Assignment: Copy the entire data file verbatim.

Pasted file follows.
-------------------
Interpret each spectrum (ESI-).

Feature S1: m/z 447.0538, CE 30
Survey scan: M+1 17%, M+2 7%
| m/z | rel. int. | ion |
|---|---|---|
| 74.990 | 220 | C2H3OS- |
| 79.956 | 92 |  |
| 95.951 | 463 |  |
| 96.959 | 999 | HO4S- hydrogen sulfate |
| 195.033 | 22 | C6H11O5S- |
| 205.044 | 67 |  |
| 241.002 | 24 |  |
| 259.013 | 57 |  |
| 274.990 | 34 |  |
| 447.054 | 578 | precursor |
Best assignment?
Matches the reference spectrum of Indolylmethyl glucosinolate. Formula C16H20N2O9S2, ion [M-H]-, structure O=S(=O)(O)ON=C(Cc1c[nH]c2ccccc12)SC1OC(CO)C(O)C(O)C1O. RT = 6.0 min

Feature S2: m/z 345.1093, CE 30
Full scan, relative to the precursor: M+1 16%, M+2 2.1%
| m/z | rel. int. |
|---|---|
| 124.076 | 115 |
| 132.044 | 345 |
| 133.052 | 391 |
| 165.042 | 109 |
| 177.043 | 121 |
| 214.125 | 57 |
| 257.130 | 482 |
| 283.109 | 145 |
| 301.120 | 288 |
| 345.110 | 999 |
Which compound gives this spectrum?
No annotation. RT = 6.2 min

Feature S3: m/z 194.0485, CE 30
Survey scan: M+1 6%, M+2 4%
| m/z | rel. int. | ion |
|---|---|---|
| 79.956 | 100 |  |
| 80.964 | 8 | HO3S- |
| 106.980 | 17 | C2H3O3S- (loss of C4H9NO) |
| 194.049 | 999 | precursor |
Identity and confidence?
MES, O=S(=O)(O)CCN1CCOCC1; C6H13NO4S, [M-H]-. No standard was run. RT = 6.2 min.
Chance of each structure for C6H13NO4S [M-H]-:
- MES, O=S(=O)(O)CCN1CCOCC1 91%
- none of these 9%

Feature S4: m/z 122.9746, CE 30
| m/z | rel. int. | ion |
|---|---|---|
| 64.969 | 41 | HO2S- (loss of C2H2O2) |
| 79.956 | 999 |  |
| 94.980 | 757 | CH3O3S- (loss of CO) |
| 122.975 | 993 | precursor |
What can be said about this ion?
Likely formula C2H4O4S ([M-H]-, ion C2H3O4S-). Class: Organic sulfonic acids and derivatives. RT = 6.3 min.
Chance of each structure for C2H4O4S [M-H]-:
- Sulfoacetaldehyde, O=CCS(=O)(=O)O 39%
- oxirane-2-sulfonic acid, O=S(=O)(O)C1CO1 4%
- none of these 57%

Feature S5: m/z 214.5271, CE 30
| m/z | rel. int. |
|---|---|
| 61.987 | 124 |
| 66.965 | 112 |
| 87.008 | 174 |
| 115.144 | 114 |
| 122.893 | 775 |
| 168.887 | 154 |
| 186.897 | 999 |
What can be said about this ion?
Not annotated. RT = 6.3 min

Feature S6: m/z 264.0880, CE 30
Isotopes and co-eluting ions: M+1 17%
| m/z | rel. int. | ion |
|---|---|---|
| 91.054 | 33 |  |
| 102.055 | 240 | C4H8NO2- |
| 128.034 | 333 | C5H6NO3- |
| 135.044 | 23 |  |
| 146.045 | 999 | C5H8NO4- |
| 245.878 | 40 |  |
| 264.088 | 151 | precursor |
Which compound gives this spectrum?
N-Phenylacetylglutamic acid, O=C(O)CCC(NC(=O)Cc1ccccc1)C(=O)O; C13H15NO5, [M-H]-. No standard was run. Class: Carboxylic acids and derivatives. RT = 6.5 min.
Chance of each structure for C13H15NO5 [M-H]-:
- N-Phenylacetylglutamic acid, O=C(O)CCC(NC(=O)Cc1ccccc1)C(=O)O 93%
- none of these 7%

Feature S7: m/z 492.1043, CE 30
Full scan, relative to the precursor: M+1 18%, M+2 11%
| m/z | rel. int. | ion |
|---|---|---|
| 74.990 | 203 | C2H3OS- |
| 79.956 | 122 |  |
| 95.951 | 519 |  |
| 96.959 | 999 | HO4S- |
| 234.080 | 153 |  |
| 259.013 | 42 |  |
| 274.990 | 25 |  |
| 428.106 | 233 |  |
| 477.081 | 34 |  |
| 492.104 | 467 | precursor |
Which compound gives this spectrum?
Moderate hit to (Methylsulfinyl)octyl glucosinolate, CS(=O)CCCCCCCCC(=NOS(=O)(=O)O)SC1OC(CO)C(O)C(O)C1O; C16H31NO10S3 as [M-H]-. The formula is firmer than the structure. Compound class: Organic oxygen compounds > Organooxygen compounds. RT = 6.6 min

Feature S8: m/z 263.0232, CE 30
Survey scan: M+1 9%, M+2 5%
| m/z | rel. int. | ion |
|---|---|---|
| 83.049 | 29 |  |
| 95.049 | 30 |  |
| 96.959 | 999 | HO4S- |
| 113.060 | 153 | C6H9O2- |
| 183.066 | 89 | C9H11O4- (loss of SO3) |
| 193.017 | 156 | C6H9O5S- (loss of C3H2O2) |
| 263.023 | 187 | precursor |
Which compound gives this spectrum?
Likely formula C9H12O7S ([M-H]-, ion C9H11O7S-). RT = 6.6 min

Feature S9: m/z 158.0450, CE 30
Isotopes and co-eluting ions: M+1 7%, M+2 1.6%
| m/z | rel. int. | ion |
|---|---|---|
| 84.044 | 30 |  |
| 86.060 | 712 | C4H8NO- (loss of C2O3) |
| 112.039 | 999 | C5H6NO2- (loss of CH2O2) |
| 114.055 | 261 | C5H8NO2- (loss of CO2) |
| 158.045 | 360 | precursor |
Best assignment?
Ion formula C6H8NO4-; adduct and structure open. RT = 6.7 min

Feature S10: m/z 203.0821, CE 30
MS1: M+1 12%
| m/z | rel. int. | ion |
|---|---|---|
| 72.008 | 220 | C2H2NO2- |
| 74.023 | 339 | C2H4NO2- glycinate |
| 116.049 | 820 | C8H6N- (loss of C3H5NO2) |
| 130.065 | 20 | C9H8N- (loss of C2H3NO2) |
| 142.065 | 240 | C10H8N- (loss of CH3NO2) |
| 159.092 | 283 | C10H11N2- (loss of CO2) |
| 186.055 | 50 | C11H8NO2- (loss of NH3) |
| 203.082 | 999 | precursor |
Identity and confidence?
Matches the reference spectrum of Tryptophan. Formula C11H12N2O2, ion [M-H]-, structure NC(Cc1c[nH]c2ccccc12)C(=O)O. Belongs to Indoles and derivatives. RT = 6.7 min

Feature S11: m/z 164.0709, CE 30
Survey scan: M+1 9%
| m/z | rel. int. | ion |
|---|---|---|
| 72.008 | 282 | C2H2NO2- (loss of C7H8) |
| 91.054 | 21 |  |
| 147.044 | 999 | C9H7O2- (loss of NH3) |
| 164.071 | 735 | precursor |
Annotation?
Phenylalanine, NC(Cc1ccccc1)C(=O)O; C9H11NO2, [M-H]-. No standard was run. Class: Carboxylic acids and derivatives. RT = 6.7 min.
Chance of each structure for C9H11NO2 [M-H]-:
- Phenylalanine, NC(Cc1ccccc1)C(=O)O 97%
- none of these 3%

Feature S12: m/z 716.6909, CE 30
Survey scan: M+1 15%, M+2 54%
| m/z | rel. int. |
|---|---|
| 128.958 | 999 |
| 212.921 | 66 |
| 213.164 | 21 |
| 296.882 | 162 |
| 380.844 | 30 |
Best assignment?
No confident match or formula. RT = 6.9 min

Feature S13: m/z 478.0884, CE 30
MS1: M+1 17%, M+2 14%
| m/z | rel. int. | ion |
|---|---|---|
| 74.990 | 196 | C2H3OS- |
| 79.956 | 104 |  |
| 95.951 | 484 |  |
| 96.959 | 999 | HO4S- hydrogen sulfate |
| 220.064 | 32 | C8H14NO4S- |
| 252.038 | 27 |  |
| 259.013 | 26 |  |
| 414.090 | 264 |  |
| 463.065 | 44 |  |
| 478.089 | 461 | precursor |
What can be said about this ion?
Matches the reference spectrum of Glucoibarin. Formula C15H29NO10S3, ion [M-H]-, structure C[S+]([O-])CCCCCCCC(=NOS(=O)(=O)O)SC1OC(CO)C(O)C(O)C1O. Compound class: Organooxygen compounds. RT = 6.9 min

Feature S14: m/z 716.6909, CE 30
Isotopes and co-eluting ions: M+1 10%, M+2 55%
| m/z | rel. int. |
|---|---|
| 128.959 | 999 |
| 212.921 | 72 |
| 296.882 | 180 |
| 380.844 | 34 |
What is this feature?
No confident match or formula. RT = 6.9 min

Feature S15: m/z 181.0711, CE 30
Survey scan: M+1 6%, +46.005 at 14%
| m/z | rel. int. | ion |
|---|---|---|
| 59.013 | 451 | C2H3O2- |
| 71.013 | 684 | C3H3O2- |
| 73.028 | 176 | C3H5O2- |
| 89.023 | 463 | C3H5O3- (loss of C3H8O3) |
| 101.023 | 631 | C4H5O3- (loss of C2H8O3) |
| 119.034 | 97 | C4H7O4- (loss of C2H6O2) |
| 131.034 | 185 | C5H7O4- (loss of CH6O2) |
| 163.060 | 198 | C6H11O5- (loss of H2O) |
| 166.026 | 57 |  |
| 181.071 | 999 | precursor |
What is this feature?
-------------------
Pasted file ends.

Interpret each spectrum (ESI-).

Feature S1: m/z 447.0538, CE 30
Survey scan: M+1 17%, M+2 7%
| m/z | rel. int. | ion |
|---|---|---|
| 74.990 | 220 | C2H3OS- |
| 79.956 | 92 |  |
| 95.951 | 463 |  |
| 96.959 | 999 | HO4S- hydrogen sulfate |
| 195.033 | 22 | C6H11O5S- |
| 205.044 | 67 |  |
| 241.002 | 24 |  |
| 259.013 | 57 |  |
| 274.990 | 34 |  |
| 447.054 | 578 | precursor |
Best assignment?
Matches the reference spectrum of Indolylmethyl glucosinolate. Formula C16H20N2O9S2, ion [M-H]-, structure O=S(=O)(O)ON=C(Cc1c[nH]c2ccccc12)SC1OC(CO)C(O)C(O)C1O. RT = 6.0 min

Feature S2: m/z 345.1093, CE 30
Full scan, relative to the precursor: M+1 16%, M+2 2.1%
| m/z | rel. int. |
|---|---|
| 124.076 | 115 |
| 132.044 | 345 |
| 133.052 | 391 |
| 165.042 | 109 |
| 177.043 | 121 |
| 214.125 | 57 |
| 257.130 | 482 |
| 283.109 | 145 |
| 301.120 | 288 |
| 345.110 | 999 |
Which compound gives this spectrum?
No annotation. RT = 6.2 min

Feature S3: m/z 194.0485, CE 30
Survey scan: M+1 6%, M+2 4%
| m/z | rel. int. | ion |
|---|---|---|
| 79.956 | 100 |  |
| 80.964 | 8 | HO3S- |
| 106.980 | 17 | C2H3O3S- (loss of C4H9NO) |
| 194.049 | 999 | precursor |
Identity and confidence?
MES, O=S(=O)(O)CCN1CCOCC1; C6H13NO4S, [M-H]-. No standard was run. RT = 6.2 min.
Chance of each structure for C6H13NO4S [M-H]-:
- MES, O=S(=O)(O)CCN1CCOCC1 91%
- none of these 9%

Feature S4: m/z 122.9746, CE 30
| m/z | rel. int. | ion |
|---|---|---|
| 64.969 | 41 | HO2S- (loss of C2H2O2) |
| 79.956 | 999 |  |
| 94.980 | 757 | CH3O3S- (loss of CO) |
| 122.975 | 993 | precursor |
What can be said about this ion?
Likely formula C2H4O4S ([M-H]-, ion C2H3O4S-). Class: Organic sulfonic acids and derivatives. RT = 6.3 min.
Chance of each structure for C2H4O4S [M-H]-:
- Sulfoacetaldehyde, O=CCS(=O)(=O)O 39%
- oxirane-2-sulfonic acid, O=S(=O)(O)C1CO1 4%
- none of these 57%

Feature S5: m/z 214.5271, CE 30
| m/z | rel. int. |
|---|---|
| 61.987 | 124 |
| 66.965 | 112 |
| 87.008 | 174 |
| 115.144 | 114 |
| 122.893 | 775 |
| 168.887 | 154 |
| 186.897 | 999 |
What can be said about this ion?
Not annotated. RT = 6.3 min

Feature S6: m/z 264.0880, CE 30
Isotopes and co-eluting ions: M+1 17%
| m/z | rel. int. | ion |
|---|---|---|
| 91.054 | 33 |  |
| 102.055 | 240 | C4H8NO2- |
| 128.034 | 333 | C5H6NO3- |
| 135.044 | 23 |  |
| 146.045 | 999 | C5H8NO4- |
| 245.878 | 40 |  |
| 264.088 | 151 | precursor |
Which compound gives this spectrum?
N-Phenylacetylglutamic acid, O=C(O)CCC(NC(=O)Cc1ccccc1)C(=O)O; C13H15NO5, [M-H]-. No standard was run. Class: Carboxylic acids and derivatives. RT = 6.5 min.
Chance of each structure for C13H15NO5 [M-H]-:
- N-Phenylacetylglutamic acid, O=C(O)CCC(NC(=O)Cc1ccccc1)C(=O)O 93%
- none of these 7%

Feature S7: m/z 492.1043, CE 30
Full scan, relative to the precursor: M+1 18%, M+2 11%
| m/z | rel. int. | ion |
|---|---|---|
| 74.990 | 203 | C2H3OS- |
| 79.956 | 122 |  |
| 95.951 | 519 |  |
| 96.959 | 999 | HO4S- |
| 234.080 | 153 |  |
| 259.013 | 42 |  |
| 274.990 | 25 |  |
| 428.106 | 233 |  |
| 477.081 | 34 |  |
| 492.104 | 467 | precursor |
Which compound gives this spectrum?
Moderate hit to (Methylsulfinyl)octyl glucosinolate, CS(=O)CCCCCCCCC(=NOS(=O)(=O)O)SC1OC(CO)C(O)C(O)C1O; C16H31NO10S3 as [M-H]-. The formula is firmer than the structure. Compound class: Organic oxygen compounds > Organooxygen compounds. RT = 6.6 min

Feature S8: m/z 263.0232, CE 30
Survey scan: M+1 9%, M+2 5%
| m/z | rel. int. | ion |
|---|---|---|
| 83.049 | 29 |  |
| 95.049 | 30 |  |
| 96.959 | 999 | HO4S- |
| 113.060 | 153 | C6H9O2- |
| 183.066 | 89 | C9H11O4- (loss of SO3) |
| 193.017 | 156 | C6H9O5S- (loss of C3H2O2) |
| 263.023 | 187 | precursor |
Which compound gives this spectrum?
Likely formula C9H12O7S ([M-H]-, ion C9H11O7S-). RT = 6.6 min

Feature S9: m/z 158.0450, CE 30
Isotopes and co-eluting ions: M+1 7%, M+2 1.6%
| m/z | rel. int. | ion |
|---|---|---|
| 84.044 | 30 |  |
| 86.060 | 712 | C4H8NO- (loss of C2O3) |
| 112.039 | 999 | C5H6NO2- (loss of CH2O2) |
| 114.055 | 261 | C5H8NO2- (loss of CO2) |
| 158.045 | 360 | precursor |
Best assignment?
Ion formula C6H8NO4-; adduct and structure open. RT = 6.7 min

Feature S10: m/z 203.0821, CE 30
MS1: M+1 12%
| m/z | rel. int. | ion |
|---|---|---|
| 72.008 | 220 | C2H2NO2- |
| 74.023 | 339 | C2H4NO2- glycinate |
| 116.049 | 820 | C8H6N- (loss of C3H5NO2) |
| 130.065 | 20 | C9H8N- (loss of C2H3NO2) |
| 142.065 | 240 | C10H8N- (loss of CH3NO2) |
| 159.092 | 283 | C10H11N2- (loss of CO2) |
| 186.055 | 50 | C11H8NO2- (loss of NH3) |
| 203.082 | 999 | precursor |
Identity and confidence?
Matches the reference spectrum of Tryptophan. Formula C11H12N2O2, ion [M-H]-, structure NC(Cc1c[nH]c2ccccc12)C(=O)O. Belongs to Indoles and derivatives. RT = 6.7 min

Feature S11: m/z 164.0709, CE 30
Survey scan: M+1 9%
| m/z | rel. int. | ion |
|---|---|---|
| 72.008 | 282 | C2H2NO2- (loss of C7H8) |
| 91.054 | 21 |  |
| 147.044 | 999 | C9H7O2- (loss of NH3) |
| 164.071 | 735 | precursor |
Annotation?
Phenylalanine, NC(Cc1ccccc1)C(=O)O; C9H11NO2, [M-H]-. No standard was run. Class: Carboxylic acids and derivatives. RT = 6.7 min.
Chance of each structure for C9H11NO2 [M-H]-:
- Phenylalanine, NC(Cc1ccccc1)C(=O)O 97%
- none of these 3%

Feature S12: m/z 716.6909, CE 30
Survey scan: M+1 15%, M+2 54%
| m/z | rel. int. |
|---|---|
| 128.958 | 999 |
| 212.921 | 66 |
| 213.164 | 21 |
| 296.882 | 162 |
| 380.844 | 30 |
Best assignment?
No confident match or formula. RT = 6.9 min

Feature S13: m/z 478.0884, CE 30
MS1: M+1 17%, M+2 14%
| m/z | rel. int. | ion |
|---|---|---|
| 74.990 | 196 | C2H3OS- |
| 79.956 | 104 |  |
| 95.951 | 484 |  |
| 96.959 | 999 | HO4S- hydrogen sulfate |
| 220.064 | 32 | C8H14NO4S- |
| 252.038 | 27 |  |
| 259.013 | 26 |  |
| 414.090 | 264 |  |
| 463.065 | 44 |  |
| 478.089 | 461 | precursor |
What can be said about this ion?
Matches the reference spectrum of Glucoibarin. Formula C15H29NO10S3, ion [M-H]-, structure C[S+]([O-])CCCCCCCC(=NOS(=O)(=O)O)SC1OC(CO)C(O)C(O)C1O. Compound class: Organooxygen compounds. RT = 6.9 min

Feature S14: m/z 716.6909, CE 30
Isotopes and co-eluting ions: M+1 10%, M+2 55%
| m/z | rel. int. |
|---|---|
| 128.959 | 999 |
| 212.921 | 72 |
| 296.882 | 180 |
| 380.844 | 34 |
What is this feature?
No confident match or formula. RT = 6.9 min

Feature S15: m/z 181.0711, CE 30
Survey scan: M+1 6%, +46.005 at 14%
| m/z | rel. int. | ion |
|---|---|---|
| 59.013 | 451 | C2H3O2- |
| 71.013 | 684 | C3H3O2- |
| 73.028 | 176 | C3H5O2- |
| 89.023 | 463 | C3H5O3- (loss of C3H8O3) |
| 101.023 | 631 | C4H5O3- (loss of C2H8O3) |
| 119.034 | 97 | C4H7O4- (loss of C2H6O2) |
| 131.034 | 185 | C5H7O4- (loss of CH6O2) |
| 163.060 | 198 | C6H11O5- (loss of H2O) |
| 166.026 | 57 |  |
| 181.071 | 999 | precursor |
What is this feature?